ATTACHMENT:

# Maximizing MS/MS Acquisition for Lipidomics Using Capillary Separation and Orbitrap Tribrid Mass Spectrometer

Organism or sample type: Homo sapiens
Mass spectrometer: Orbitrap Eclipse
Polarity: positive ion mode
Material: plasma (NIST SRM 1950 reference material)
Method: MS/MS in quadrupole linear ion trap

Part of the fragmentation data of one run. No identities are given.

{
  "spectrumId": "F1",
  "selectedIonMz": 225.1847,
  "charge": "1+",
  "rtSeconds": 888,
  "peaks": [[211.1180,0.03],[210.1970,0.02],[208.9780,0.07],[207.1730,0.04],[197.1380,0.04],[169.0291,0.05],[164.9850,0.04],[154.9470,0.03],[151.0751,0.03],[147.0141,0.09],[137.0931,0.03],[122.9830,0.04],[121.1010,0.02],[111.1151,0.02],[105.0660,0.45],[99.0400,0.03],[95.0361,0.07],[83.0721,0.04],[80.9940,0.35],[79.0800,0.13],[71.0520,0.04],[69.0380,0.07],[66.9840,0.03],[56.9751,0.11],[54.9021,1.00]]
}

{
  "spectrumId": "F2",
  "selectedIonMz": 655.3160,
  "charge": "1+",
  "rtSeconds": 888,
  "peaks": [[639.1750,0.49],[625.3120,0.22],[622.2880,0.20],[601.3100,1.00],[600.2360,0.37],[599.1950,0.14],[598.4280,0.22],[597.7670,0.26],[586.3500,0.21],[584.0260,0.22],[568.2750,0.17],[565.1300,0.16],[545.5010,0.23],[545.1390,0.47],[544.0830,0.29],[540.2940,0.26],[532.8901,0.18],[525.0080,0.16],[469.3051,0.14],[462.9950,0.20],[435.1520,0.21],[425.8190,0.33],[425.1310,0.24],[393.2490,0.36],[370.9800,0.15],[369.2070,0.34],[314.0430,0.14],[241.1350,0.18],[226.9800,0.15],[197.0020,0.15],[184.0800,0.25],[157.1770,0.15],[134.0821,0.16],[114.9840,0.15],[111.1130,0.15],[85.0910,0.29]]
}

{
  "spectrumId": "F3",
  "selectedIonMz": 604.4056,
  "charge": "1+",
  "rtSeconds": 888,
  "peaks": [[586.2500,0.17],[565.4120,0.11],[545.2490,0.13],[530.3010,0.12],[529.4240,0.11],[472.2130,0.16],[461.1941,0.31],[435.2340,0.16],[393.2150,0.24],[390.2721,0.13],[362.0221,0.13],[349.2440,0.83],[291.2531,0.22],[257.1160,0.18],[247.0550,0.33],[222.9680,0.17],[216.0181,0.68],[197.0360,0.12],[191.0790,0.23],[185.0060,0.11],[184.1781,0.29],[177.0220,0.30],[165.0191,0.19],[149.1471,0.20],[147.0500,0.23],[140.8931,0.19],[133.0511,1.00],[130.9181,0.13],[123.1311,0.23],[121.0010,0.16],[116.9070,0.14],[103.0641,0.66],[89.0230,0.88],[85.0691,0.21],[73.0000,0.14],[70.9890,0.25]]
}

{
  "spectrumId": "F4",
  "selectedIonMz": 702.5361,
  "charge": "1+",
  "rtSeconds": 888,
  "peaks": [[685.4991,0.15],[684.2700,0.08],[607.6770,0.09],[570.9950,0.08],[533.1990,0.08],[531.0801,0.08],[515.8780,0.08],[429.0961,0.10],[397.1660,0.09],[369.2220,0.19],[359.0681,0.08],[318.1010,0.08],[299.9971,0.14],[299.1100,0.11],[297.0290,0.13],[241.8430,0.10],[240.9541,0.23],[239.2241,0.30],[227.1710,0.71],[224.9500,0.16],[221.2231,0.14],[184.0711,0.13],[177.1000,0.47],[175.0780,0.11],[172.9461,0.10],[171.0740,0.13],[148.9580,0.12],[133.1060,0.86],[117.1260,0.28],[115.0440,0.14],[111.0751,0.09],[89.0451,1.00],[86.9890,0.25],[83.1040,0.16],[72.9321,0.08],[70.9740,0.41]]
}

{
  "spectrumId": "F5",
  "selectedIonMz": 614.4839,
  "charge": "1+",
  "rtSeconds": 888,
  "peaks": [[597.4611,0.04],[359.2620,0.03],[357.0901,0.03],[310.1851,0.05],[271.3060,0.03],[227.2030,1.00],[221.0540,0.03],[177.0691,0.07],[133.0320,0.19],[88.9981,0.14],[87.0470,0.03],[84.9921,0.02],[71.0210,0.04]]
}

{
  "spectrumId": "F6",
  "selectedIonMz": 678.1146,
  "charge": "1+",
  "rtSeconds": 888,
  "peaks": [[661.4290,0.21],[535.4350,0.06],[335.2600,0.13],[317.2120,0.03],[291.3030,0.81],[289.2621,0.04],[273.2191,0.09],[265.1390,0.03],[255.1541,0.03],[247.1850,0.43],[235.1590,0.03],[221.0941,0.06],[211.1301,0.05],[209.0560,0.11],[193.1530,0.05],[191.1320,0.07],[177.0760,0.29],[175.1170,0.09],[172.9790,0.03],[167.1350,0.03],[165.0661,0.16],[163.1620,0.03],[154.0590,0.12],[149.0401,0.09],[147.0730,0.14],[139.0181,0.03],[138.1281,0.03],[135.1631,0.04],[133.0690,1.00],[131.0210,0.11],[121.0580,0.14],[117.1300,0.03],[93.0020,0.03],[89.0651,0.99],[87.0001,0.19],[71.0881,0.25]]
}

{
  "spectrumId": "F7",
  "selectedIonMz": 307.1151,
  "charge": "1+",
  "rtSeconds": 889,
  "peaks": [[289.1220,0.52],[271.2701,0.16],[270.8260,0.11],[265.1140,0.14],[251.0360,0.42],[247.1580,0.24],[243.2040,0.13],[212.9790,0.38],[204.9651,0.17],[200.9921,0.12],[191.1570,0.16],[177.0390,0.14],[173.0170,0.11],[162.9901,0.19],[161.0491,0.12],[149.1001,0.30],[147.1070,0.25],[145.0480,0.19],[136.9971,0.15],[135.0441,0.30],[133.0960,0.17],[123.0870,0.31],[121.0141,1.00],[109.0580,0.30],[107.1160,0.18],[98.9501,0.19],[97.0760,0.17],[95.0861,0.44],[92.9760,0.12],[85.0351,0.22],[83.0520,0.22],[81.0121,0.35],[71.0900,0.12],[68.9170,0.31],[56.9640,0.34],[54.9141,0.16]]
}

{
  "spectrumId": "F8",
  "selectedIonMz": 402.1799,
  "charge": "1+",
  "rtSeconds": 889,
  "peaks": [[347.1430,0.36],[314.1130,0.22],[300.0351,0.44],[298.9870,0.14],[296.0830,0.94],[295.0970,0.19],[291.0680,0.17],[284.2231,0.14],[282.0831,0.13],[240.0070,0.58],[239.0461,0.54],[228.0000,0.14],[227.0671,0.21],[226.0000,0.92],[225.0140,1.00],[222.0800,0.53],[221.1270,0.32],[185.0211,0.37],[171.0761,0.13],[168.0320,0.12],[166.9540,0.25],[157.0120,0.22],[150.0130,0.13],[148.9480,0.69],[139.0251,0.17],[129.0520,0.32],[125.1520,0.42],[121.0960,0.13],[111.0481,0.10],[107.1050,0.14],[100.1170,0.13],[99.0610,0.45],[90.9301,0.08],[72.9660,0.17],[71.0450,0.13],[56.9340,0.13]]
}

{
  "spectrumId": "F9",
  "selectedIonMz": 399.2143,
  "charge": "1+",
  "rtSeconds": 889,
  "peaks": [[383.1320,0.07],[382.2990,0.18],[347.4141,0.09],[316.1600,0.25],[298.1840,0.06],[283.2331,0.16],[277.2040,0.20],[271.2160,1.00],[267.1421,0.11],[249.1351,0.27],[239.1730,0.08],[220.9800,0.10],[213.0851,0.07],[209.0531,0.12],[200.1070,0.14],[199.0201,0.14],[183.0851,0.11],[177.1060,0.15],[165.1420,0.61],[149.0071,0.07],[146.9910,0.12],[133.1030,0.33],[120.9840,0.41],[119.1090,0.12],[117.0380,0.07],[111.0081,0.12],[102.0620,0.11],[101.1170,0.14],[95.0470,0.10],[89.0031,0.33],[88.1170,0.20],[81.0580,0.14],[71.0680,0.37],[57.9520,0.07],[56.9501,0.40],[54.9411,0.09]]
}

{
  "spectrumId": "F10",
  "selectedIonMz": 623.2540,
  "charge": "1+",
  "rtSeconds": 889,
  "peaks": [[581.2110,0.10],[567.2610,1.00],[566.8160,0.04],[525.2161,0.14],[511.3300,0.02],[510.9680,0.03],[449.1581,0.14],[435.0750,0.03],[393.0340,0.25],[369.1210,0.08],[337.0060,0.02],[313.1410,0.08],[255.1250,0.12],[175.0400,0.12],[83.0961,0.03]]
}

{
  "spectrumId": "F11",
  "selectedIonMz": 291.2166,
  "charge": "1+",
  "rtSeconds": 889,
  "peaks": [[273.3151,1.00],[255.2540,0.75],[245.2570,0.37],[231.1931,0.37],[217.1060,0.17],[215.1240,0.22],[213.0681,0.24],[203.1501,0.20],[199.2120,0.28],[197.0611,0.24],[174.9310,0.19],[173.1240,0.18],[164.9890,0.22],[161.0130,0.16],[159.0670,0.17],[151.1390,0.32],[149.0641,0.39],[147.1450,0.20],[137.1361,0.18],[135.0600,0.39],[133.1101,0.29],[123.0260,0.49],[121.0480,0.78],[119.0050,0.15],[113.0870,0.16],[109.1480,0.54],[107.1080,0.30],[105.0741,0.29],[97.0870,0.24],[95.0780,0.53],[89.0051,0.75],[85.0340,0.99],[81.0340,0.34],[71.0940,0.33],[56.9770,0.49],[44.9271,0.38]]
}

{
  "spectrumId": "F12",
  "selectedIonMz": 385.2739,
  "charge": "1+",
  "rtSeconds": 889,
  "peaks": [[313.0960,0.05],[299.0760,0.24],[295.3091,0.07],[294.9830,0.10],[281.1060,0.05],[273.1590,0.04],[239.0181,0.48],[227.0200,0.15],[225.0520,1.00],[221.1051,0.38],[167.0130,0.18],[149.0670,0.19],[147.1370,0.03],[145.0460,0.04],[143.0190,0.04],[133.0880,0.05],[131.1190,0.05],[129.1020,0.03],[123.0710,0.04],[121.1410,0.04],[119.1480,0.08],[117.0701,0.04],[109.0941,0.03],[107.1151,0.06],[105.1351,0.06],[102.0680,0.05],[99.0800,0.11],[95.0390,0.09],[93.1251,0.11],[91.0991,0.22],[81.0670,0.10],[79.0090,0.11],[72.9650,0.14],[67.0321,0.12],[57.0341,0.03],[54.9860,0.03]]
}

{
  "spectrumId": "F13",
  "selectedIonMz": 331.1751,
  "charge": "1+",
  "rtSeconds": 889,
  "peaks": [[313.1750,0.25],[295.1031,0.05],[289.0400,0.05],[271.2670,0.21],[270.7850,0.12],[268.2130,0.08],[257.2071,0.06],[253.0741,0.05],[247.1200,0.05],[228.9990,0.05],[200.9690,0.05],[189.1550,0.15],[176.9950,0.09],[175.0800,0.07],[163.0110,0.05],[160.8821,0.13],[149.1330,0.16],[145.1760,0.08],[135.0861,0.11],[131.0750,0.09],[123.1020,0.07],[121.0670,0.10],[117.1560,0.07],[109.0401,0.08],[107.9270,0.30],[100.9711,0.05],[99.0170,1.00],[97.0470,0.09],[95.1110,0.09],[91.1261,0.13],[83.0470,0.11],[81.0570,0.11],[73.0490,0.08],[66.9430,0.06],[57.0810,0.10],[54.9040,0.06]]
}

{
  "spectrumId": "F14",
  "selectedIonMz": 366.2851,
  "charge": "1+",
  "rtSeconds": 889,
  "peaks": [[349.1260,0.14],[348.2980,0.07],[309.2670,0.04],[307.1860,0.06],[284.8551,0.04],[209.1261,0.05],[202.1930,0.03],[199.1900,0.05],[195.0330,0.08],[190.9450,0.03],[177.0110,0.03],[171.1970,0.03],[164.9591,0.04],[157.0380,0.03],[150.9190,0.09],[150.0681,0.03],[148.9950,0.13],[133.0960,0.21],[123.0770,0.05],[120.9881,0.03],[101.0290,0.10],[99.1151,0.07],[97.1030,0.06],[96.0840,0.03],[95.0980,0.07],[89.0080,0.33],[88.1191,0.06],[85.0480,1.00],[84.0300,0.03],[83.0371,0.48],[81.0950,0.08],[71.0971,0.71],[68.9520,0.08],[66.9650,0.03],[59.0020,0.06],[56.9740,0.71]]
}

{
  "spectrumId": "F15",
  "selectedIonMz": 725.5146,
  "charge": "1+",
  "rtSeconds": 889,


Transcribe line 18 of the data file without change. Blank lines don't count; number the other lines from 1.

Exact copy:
  "charge": "1+",